Pop up campers, sometimes called tent trailers, are collapsible travel trailers that expand into a larger living space at the campsite. They combine some features of traditional trailers with the feel of tent camping. Oftentimes pop up trailers not only expand upwards, but expand outwards as well, creating more floor space as they deploy.

Pros of Pop Up Campers


For a given size, pop up trailers are more affordable than teardrop trailers and offer a budget-friendly camping option.

Can be Lightweight and Easy to Tow:

Many pop up campers are designed to be lightweight, allowing for easy towing by a wide range of vehicles. However, many common pop up trailers, such as the popular Jayco Jay series, have a base weight of 1600 pounds and can easily exceed 2300 pounds when optioned out.

If tow weight isn’t a problem for your vehicle, pop up trailers do offer the real advantage of allowing you to easily see behind you while traveling on the open road.

More of the Comforts of Home:

With more interior space, pop up trailers can make it feel like you never left home. Unlike teardrop interiors which are for sleeping, pop up camping trailers have plenty of interior headroom and are more akin to traditional motorhomes. The kitchen area is generally located inside, and there are often interior seating areas and televisions.

Similar to how bigger RVs have slide out sections for additional space, larger pop up trailers have sections that fold out to create additional sleeping areas.

Compact and Stores Easily:

When collapsed, pop up campers take up minimal space, both in terms of footprint and height, making storage more convenient.

Cons of Pop Up Campers

Tedious Take Down Process:

Setting up and taking down a pop up camper can be time-consuming and may require some practice. It’s important not to rush the process as doing so can damage the fabric walls and collapsible supports.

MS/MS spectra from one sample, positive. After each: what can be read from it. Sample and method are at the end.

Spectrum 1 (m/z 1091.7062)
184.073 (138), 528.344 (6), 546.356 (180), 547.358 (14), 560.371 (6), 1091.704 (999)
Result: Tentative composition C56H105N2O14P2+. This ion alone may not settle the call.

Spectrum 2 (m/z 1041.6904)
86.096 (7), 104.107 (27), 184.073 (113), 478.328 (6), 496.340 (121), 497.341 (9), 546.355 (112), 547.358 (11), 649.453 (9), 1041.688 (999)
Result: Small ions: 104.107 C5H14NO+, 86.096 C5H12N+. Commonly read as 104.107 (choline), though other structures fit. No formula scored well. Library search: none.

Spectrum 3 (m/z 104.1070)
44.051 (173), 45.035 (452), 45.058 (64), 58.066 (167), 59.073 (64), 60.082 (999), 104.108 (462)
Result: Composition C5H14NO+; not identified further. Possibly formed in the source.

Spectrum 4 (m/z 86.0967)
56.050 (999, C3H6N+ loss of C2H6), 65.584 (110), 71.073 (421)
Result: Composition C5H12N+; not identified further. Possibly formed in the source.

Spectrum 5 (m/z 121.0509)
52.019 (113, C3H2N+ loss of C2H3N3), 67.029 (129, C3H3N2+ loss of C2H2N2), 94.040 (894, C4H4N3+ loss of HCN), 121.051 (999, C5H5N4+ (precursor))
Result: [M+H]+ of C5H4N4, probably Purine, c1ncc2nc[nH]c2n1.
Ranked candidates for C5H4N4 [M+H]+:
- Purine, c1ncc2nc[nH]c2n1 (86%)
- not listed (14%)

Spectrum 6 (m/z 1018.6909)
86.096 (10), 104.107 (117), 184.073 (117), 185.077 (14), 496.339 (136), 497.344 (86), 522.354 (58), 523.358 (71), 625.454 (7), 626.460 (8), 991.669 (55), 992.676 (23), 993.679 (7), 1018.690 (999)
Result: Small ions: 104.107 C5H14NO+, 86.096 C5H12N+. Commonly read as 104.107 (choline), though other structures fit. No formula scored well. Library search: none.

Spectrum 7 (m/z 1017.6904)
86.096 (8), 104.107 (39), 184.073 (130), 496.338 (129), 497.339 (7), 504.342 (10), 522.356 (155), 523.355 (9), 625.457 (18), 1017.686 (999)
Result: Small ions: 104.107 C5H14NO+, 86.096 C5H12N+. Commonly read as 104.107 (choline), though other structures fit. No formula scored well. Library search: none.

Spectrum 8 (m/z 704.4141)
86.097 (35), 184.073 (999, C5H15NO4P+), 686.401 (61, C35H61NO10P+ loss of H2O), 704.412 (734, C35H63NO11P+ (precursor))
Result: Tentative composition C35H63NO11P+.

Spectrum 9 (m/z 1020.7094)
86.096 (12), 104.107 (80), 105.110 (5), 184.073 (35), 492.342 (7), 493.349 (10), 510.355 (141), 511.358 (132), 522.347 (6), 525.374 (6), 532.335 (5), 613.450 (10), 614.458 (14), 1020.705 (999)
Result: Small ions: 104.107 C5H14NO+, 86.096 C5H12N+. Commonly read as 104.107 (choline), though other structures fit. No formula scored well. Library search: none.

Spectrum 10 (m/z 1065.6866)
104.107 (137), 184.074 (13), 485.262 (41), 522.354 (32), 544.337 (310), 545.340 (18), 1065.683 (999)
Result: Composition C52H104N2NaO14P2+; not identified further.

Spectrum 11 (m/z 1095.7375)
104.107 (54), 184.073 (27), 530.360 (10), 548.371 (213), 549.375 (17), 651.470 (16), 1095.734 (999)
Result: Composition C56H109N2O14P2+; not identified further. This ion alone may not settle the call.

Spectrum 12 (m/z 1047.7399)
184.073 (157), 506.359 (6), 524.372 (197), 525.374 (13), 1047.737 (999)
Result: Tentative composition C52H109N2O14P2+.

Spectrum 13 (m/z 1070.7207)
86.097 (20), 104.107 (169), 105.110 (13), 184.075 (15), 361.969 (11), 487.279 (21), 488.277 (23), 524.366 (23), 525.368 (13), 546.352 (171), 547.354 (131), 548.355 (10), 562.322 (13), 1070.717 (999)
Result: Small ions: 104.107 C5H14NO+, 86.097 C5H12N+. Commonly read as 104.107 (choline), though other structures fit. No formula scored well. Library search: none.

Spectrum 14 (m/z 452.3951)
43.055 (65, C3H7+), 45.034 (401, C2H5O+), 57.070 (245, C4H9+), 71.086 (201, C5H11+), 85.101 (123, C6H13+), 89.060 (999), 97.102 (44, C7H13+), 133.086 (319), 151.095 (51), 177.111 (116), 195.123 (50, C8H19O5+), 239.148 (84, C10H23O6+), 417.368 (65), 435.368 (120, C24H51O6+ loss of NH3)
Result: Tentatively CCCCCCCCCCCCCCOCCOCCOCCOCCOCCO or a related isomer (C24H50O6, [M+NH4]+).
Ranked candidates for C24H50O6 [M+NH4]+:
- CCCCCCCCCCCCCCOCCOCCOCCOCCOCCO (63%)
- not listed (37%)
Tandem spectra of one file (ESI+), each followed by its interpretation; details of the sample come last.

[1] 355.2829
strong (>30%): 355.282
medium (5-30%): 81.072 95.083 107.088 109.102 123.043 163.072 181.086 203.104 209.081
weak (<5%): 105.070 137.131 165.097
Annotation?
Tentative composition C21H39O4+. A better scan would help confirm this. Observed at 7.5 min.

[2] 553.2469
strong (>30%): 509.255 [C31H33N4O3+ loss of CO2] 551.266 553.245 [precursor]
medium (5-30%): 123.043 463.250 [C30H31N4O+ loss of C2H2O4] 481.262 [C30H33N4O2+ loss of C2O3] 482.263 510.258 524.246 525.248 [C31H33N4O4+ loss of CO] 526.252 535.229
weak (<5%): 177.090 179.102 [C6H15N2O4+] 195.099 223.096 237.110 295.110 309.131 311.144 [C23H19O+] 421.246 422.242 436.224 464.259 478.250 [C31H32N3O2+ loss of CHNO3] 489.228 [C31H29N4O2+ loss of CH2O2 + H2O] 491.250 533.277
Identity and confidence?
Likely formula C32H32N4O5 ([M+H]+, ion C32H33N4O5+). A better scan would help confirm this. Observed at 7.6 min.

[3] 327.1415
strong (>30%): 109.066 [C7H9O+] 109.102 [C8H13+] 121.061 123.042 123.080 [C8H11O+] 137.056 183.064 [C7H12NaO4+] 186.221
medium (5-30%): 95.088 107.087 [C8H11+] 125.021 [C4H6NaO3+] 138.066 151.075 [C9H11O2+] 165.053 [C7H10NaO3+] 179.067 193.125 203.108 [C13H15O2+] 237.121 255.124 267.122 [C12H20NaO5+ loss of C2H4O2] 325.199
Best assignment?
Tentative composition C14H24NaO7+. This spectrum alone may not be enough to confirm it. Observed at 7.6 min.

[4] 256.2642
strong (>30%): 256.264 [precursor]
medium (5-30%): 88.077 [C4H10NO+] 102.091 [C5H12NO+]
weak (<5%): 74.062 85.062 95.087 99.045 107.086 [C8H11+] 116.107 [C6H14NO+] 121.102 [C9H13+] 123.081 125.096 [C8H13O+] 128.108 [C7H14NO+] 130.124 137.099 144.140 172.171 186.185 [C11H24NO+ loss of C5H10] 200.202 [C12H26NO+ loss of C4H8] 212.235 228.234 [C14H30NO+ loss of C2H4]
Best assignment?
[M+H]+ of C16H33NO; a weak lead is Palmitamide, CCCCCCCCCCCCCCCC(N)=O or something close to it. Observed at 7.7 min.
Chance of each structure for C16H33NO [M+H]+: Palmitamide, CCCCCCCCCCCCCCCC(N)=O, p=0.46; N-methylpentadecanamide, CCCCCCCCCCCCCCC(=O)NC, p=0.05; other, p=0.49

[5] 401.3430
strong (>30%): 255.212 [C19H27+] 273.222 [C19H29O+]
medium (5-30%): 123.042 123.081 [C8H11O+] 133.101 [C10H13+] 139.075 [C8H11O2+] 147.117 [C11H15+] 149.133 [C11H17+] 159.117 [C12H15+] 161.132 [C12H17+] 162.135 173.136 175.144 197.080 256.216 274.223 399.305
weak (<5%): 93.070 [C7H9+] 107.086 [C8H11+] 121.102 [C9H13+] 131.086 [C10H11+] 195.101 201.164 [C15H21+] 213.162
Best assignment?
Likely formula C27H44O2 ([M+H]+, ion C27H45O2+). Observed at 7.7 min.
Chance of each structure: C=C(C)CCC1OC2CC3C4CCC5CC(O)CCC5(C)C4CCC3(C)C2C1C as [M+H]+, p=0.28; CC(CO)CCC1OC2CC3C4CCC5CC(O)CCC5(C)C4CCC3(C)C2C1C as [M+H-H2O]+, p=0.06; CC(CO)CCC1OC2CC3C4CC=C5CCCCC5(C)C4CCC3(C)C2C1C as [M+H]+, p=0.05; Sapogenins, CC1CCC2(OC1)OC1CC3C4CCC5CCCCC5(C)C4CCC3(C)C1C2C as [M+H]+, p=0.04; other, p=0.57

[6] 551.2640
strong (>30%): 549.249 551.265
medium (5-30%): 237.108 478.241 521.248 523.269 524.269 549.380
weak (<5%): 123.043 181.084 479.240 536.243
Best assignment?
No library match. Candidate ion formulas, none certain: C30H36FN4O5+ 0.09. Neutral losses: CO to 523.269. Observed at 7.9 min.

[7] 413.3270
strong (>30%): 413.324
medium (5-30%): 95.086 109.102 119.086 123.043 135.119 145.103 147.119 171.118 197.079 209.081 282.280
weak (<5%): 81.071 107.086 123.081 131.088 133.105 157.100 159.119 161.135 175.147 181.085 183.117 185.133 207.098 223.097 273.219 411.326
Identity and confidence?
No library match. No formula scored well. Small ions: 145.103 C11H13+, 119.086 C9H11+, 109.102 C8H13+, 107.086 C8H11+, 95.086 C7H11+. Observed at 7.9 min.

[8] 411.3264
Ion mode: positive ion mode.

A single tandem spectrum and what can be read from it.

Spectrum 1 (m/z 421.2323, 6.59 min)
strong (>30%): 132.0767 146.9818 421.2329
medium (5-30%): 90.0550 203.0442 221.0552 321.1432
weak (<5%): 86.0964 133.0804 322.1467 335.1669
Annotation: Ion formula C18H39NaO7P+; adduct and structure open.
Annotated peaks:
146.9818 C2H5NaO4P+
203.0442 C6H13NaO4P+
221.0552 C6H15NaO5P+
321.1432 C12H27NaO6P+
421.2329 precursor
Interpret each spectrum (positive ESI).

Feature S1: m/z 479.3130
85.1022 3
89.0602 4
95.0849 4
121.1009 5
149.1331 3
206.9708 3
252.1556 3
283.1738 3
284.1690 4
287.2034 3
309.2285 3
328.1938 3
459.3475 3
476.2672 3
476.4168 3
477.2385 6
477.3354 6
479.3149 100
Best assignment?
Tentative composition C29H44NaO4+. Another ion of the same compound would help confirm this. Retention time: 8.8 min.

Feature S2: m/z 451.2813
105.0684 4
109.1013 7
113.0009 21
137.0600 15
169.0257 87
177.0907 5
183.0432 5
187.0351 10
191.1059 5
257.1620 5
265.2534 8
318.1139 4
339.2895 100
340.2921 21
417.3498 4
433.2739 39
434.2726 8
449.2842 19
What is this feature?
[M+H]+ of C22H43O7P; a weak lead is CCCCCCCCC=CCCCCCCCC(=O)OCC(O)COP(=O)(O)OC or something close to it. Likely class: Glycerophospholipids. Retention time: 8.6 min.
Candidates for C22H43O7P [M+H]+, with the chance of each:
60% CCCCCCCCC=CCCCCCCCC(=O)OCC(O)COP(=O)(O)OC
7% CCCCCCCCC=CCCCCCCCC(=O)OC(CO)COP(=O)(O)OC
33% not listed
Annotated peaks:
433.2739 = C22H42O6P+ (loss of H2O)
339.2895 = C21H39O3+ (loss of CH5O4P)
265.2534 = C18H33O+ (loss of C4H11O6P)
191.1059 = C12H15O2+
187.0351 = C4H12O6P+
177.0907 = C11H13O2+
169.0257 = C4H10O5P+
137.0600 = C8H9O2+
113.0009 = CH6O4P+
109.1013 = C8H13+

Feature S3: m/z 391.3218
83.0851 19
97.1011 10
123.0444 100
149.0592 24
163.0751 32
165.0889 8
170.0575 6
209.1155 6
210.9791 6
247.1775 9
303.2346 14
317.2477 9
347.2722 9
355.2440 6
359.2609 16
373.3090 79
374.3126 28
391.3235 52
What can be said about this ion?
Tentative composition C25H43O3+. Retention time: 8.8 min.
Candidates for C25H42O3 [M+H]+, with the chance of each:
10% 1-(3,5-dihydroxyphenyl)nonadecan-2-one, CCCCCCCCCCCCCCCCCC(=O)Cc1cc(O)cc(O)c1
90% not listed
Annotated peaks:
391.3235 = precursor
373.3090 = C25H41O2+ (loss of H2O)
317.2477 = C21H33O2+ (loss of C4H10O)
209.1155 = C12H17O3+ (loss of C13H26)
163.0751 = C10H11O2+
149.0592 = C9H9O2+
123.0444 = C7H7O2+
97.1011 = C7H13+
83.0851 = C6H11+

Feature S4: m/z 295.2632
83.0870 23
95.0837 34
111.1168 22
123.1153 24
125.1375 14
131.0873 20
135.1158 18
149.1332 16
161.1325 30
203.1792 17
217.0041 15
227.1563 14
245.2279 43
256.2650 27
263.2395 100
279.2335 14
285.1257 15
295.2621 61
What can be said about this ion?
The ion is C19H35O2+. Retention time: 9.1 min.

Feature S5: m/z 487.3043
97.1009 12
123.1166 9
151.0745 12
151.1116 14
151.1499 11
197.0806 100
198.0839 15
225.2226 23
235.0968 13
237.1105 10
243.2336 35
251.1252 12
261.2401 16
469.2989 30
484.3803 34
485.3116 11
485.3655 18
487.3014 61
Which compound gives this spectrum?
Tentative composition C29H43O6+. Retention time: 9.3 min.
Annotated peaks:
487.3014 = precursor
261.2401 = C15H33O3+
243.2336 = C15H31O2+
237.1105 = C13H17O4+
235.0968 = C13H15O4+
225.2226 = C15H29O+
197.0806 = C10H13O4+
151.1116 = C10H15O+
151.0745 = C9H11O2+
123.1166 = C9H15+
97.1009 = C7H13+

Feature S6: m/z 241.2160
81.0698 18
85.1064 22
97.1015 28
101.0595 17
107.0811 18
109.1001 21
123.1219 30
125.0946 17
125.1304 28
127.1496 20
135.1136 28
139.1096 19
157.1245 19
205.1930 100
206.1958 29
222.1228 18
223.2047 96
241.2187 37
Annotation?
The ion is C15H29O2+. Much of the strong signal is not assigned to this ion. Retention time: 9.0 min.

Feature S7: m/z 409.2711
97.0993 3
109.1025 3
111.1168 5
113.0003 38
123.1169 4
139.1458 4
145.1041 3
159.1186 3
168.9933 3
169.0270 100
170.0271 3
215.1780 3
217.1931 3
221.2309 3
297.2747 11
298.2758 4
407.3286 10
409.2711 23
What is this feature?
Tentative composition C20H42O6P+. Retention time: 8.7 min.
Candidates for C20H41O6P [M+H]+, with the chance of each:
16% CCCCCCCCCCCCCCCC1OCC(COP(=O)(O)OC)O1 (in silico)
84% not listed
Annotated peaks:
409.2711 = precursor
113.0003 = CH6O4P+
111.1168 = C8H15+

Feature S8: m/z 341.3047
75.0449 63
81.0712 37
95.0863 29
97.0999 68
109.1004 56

Exposure to the Elements:

Soft fabric and seams can expose occupants to the weather and do not provide the same insulation or protection as hard-sided teardrop trailers. Higher quality pop ups are well waterproofed, but this protection may fade over time.

As pop ups do not offer any insulation, they are not well suited for camping in areas where cold weather is a possibility. Some models offer air conditioning – but this is obviously only an option when you have access to hookups and not a viable option if you are planning on boondocking in the wilderness.

Limited Access While Traveling:

The interior of a collapsed pop up camper is generally inaccessible during travel, limiting convenience on the road. Be sure to keep any gear or supplies that you may need in your tow vehicle or access will be a hassle!

Require Lots of Maintenance in Order to Last:

The fabric and moving parts of pop up campers demand regular care and maintenance to prevent issues like mold growth, leaks, and tears. As long as this maintenance is performed, pop up camper trailers can provide years of reliable service – but failure to do so will vastly shorten their lifespan.

Choosing the Right Option: Teardrop Trailer or Pop Up Camper?

When deciding between a teardrop trailer and a pop up camper, consider factors like budget, comfort, convenience, and how you plan to use the trailer. If you value a quick setup, a sturdy structure, and a timeless aesthetic, a teardrop trailer is your ideal choice. On the other hand, if cost-effectiveness, expandable living space, and ease of storage are your priorities, a pop up camper could be the way to go.

In the end, the right choice will depend on your unique preferences and needs, ensuring that your camping experiences are as enjoyable and fulfilling as possible.